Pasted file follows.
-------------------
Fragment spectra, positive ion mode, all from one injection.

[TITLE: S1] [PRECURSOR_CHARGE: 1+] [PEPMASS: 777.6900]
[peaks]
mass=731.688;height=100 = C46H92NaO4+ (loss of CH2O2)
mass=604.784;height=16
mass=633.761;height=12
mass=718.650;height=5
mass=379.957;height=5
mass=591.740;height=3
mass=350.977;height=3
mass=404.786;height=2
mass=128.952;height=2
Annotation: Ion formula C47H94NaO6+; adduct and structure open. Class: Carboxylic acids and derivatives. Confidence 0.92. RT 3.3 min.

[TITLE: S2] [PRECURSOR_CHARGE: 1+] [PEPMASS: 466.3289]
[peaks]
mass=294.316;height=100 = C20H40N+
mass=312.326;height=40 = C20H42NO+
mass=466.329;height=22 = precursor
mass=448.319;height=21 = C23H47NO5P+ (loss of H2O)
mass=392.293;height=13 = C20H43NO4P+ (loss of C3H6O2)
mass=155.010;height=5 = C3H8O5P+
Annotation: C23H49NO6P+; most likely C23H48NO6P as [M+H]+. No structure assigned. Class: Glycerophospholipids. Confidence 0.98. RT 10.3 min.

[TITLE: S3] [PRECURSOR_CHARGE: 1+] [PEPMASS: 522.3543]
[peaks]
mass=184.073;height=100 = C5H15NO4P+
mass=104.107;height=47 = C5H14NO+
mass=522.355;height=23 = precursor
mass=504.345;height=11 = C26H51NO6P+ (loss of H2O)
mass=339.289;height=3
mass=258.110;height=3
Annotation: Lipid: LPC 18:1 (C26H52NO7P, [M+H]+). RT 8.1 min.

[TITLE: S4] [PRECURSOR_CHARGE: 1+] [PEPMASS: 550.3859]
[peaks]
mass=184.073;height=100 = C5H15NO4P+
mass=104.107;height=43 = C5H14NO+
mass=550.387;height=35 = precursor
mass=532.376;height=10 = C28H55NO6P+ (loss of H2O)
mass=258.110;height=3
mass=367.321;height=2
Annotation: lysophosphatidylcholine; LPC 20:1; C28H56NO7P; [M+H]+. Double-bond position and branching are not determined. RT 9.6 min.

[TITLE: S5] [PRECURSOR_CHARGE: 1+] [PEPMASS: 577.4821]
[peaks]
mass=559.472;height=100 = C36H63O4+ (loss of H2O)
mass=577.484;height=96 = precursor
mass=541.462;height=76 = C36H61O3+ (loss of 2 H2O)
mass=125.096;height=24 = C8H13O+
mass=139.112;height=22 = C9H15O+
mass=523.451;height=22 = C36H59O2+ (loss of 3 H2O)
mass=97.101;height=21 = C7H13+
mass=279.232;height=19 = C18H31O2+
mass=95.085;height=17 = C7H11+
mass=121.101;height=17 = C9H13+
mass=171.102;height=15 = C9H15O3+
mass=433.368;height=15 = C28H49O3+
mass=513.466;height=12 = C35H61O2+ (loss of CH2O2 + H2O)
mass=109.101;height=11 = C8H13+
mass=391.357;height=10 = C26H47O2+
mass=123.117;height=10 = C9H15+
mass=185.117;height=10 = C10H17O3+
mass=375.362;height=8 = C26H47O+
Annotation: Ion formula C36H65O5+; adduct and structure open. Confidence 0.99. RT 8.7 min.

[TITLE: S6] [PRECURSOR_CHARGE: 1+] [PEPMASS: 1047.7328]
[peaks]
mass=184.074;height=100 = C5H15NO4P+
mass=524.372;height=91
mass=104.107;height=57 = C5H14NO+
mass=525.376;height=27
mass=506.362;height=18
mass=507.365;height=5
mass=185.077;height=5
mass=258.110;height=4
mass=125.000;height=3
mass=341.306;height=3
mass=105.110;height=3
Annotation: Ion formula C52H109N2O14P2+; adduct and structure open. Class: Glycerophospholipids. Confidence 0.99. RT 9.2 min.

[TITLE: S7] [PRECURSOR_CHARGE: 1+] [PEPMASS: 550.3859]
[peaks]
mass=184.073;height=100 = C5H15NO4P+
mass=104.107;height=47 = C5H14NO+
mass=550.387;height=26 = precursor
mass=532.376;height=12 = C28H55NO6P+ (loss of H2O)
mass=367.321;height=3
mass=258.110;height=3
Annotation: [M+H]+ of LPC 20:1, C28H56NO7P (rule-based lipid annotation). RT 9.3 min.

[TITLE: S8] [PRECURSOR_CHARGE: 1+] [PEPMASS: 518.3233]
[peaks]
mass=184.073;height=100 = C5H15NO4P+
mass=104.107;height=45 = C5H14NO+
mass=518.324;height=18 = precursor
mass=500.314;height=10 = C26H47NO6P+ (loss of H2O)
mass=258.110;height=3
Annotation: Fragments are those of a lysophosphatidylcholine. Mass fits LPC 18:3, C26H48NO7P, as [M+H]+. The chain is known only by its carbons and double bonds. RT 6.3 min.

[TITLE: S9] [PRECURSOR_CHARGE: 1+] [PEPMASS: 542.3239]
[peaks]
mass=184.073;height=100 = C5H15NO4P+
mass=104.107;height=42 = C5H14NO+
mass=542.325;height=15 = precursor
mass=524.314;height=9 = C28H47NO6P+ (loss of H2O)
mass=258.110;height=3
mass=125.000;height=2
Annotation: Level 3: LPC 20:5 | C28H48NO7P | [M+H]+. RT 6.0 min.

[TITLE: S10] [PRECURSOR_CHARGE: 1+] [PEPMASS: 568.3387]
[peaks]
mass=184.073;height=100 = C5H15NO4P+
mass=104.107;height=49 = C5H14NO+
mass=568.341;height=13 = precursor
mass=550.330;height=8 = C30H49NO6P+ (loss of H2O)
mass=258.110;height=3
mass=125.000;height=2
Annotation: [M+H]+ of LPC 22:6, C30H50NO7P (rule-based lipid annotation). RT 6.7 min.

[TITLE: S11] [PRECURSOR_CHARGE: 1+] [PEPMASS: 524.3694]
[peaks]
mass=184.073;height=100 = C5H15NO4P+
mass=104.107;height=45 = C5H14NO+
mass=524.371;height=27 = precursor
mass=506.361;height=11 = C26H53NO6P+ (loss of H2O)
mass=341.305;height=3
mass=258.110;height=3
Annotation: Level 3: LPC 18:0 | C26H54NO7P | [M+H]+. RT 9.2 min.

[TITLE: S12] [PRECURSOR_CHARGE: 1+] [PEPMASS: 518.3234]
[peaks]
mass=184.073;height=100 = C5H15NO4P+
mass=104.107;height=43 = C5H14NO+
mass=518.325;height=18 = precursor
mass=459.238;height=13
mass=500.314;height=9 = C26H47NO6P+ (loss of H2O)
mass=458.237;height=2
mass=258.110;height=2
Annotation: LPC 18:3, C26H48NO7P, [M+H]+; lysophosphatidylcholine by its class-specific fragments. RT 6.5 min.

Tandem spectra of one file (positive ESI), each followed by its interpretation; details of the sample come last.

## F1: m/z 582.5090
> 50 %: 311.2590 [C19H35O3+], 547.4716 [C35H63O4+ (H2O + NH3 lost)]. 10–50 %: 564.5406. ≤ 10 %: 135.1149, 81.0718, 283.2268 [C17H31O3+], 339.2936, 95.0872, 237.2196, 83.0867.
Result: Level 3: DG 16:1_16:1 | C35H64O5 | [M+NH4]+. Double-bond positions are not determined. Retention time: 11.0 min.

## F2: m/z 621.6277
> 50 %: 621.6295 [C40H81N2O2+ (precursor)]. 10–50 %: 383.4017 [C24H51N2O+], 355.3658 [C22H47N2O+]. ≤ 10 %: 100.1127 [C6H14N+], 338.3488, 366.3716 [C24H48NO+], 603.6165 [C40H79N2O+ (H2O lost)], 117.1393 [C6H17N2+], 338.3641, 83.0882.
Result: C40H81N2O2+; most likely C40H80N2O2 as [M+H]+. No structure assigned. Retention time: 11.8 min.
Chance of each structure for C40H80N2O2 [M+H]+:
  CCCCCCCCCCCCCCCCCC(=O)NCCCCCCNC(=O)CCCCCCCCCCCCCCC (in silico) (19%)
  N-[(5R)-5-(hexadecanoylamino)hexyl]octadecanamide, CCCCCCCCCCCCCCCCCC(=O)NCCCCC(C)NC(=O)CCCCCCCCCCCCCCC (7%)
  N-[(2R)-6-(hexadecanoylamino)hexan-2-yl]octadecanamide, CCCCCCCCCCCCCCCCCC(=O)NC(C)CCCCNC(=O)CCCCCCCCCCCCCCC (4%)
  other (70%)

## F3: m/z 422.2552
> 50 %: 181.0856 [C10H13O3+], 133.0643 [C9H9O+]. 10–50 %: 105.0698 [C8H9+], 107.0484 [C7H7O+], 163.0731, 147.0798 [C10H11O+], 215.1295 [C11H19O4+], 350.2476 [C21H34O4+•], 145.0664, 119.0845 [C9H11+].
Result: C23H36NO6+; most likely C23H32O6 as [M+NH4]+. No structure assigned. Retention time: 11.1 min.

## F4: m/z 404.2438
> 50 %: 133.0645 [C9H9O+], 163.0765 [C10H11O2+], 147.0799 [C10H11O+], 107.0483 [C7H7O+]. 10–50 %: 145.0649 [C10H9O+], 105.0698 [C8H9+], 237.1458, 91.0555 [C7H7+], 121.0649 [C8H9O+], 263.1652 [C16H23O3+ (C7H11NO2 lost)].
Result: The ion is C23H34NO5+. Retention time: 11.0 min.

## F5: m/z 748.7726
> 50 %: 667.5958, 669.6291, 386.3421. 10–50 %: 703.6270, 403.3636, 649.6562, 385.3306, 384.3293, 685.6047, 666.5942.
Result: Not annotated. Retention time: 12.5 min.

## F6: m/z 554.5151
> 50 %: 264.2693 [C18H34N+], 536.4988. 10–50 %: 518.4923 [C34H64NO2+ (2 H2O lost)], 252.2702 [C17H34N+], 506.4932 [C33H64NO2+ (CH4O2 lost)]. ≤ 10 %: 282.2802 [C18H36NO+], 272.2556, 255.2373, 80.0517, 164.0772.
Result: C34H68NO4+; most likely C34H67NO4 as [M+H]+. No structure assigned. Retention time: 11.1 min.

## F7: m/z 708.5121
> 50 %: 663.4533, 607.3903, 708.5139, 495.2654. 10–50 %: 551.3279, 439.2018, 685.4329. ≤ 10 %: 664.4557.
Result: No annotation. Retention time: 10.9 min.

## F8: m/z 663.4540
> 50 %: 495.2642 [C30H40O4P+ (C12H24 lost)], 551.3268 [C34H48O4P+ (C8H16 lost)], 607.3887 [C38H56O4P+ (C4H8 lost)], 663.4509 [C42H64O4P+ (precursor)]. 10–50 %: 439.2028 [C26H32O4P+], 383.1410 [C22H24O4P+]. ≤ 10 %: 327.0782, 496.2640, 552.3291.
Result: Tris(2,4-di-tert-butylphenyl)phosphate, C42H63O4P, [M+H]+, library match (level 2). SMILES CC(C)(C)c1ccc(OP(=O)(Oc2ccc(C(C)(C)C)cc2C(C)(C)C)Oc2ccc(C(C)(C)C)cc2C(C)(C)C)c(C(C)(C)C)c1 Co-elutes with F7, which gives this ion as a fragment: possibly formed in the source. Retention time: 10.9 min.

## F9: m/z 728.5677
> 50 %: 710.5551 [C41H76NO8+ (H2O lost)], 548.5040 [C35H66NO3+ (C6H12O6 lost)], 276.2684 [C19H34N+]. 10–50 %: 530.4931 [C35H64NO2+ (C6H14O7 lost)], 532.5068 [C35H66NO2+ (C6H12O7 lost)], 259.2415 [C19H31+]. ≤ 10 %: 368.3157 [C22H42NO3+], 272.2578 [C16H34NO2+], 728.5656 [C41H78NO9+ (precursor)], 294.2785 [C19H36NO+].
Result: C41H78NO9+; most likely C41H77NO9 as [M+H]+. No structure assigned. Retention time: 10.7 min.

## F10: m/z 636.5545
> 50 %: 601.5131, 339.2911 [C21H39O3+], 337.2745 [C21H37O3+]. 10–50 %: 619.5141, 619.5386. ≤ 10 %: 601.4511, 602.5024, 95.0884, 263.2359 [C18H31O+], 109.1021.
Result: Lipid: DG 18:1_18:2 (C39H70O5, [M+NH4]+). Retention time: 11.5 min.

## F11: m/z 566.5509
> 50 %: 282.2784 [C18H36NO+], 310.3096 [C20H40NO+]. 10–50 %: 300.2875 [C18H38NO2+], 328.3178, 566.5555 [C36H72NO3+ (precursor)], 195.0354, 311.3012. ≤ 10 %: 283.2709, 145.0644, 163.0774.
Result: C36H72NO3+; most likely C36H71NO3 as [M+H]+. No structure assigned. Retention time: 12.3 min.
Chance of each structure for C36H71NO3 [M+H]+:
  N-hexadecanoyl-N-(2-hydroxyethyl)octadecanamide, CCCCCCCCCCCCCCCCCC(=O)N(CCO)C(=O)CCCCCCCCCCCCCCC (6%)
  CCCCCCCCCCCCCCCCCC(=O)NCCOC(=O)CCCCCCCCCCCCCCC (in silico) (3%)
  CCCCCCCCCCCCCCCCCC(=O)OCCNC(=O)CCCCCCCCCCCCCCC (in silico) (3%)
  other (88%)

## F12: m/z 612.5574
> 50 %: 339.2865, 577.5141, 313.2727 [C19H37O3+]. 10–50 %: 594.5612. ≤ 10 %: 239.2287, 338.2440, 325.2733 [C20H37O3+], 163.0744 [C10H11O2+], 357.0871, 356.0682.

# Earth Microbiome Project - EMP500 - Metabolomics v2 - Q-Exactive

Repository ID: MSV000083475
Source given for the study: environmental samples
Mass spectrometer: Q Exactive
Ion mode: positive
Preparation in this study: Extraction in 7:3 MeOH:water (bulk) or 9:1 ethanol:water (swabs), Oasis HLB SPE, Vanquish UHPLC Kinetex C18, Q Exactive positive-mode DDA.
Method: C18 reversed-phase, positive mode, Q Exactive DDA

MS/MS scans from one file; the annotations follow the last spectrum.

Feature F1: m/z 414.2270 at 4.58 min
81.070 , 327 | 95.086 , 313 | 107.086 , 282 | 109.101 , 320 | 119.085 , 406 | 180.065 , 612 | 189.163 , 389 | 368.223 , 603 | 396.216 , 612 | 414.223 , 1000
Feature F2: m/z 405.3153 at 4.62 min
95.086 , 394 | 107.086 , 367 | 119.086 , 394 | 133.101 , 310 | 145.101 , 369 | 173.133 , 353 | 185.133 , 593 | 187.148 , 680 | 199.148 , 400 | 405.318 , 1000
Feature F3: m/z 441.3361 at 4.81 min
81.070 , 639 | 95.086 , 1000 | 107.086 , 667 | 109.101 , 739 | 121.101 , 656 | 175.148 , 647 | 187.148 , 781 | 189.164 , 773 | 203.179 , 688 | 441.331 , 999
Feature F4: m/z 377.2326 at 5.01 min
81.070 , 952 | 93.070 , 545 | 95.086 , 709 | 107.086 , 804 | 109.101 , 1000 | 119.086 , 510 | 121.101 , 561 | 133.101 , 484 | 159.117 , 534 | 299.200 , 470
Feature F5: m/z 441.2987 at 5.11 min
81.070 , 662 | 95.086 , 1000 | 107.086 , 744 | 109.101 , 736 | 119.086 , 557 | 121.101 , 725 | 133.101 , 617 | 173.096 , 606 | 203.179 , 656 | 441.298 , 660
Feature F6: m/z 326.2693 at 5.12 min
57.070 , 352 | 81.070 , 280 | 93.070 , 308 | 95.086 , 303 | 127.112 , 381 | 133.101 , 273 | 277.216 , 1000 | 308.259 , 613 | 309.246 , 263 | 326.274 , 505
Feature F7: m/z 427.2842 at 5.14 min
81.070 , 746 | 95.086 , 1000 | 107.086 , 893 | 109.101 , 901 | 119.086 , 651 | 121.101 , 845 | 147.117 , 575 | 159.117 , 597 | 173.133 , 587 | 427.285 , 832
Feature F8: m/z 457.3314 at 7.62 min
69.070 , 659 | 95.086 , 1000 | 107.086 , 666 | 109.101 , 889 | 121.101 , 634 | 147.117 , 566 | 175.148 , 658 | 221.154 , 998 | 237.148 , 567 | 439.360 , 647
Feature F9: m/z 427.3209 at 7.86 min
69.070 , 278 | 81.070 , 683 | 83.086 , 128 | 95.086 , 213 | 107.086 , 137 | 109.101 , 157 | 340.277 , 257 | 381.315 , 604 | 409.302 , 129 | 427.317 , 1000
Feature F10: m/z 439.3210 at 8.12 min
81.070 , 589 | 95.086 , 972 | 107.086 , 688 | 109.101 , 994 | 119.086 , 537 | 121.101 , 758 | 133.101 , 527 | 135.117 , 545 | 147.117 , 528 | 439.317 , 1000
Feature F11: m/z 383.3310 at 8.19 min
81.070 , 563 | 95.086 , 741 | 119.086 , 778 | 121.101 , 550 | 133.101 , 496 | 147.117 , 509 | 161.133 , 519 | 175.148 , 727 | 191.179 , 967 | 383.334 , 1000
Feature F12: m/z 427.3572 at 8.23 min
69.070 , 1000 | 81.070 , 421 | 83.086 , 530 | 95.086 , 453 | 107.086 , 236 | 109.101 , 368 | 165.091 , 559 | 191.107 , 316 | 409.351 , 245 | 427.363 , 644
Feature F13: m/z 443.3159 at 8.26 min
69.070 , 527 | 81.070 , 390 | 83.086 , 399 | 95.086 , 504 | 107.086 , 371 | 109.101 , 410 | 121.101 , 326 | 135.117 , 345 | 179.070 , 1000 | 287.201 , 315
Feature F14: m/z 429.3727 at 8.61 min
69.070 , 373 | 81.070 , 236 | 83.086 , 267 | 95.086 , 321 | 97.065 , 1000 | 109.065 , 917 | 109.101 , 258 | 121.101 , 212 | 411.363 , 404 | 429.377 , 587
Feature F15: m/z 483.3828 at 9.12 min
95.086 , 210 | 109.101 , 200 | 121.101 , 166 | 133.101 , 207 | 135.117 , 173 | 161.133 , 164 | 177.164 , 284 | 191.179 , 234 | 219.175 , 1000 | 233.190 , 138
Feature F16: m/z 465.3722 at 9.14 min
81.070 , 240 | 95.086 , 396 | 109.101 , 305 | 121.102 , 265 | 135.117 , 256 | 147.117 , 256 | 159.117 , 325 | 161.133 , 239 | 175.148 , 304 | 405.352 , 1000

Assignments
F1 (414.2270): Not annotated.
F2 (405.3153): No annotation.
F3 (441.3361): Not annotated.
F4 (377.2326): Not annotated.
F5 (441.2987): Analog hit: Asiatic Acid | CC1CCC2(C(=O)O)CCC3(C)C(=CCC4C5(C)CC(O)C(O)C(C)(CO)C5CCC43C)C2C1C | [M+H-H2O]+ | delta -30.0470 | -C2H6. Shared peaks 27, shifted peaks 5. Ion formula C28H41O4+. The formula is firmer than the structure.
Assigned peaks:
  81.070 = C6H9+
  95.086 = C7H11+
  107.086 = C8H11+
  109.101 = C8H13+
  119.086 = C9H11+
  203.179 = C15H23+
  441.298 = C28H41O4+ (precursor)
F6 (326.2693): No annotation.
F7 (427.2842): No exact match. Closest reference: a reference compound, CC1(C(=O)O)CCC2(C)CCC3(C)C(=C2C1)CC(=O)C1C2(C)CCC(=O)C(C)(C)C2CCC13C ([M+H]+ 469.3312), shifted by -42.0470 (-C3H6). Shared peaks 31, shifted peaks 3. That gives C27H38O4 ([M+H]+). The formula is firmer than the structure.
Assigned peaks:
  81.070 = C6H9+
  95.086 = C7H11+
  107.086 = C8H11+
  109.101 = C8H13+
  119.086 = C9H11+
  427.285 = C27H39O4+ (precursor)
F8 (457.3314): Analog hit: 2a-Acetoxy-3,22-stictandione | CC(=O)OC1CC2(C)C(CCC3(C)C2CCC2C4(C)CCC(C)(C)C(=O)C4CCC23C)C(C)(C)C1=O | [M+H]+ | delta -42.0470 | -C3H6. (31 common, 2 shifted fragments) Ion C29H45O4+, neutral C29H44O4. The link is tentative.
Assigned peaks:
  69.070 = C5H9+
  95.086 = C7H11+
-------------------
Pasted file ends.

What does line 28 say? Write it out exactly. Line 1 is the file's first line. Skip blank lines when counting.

mass=504.345;height=11 = C26H51NO6P+ (loss of H2O)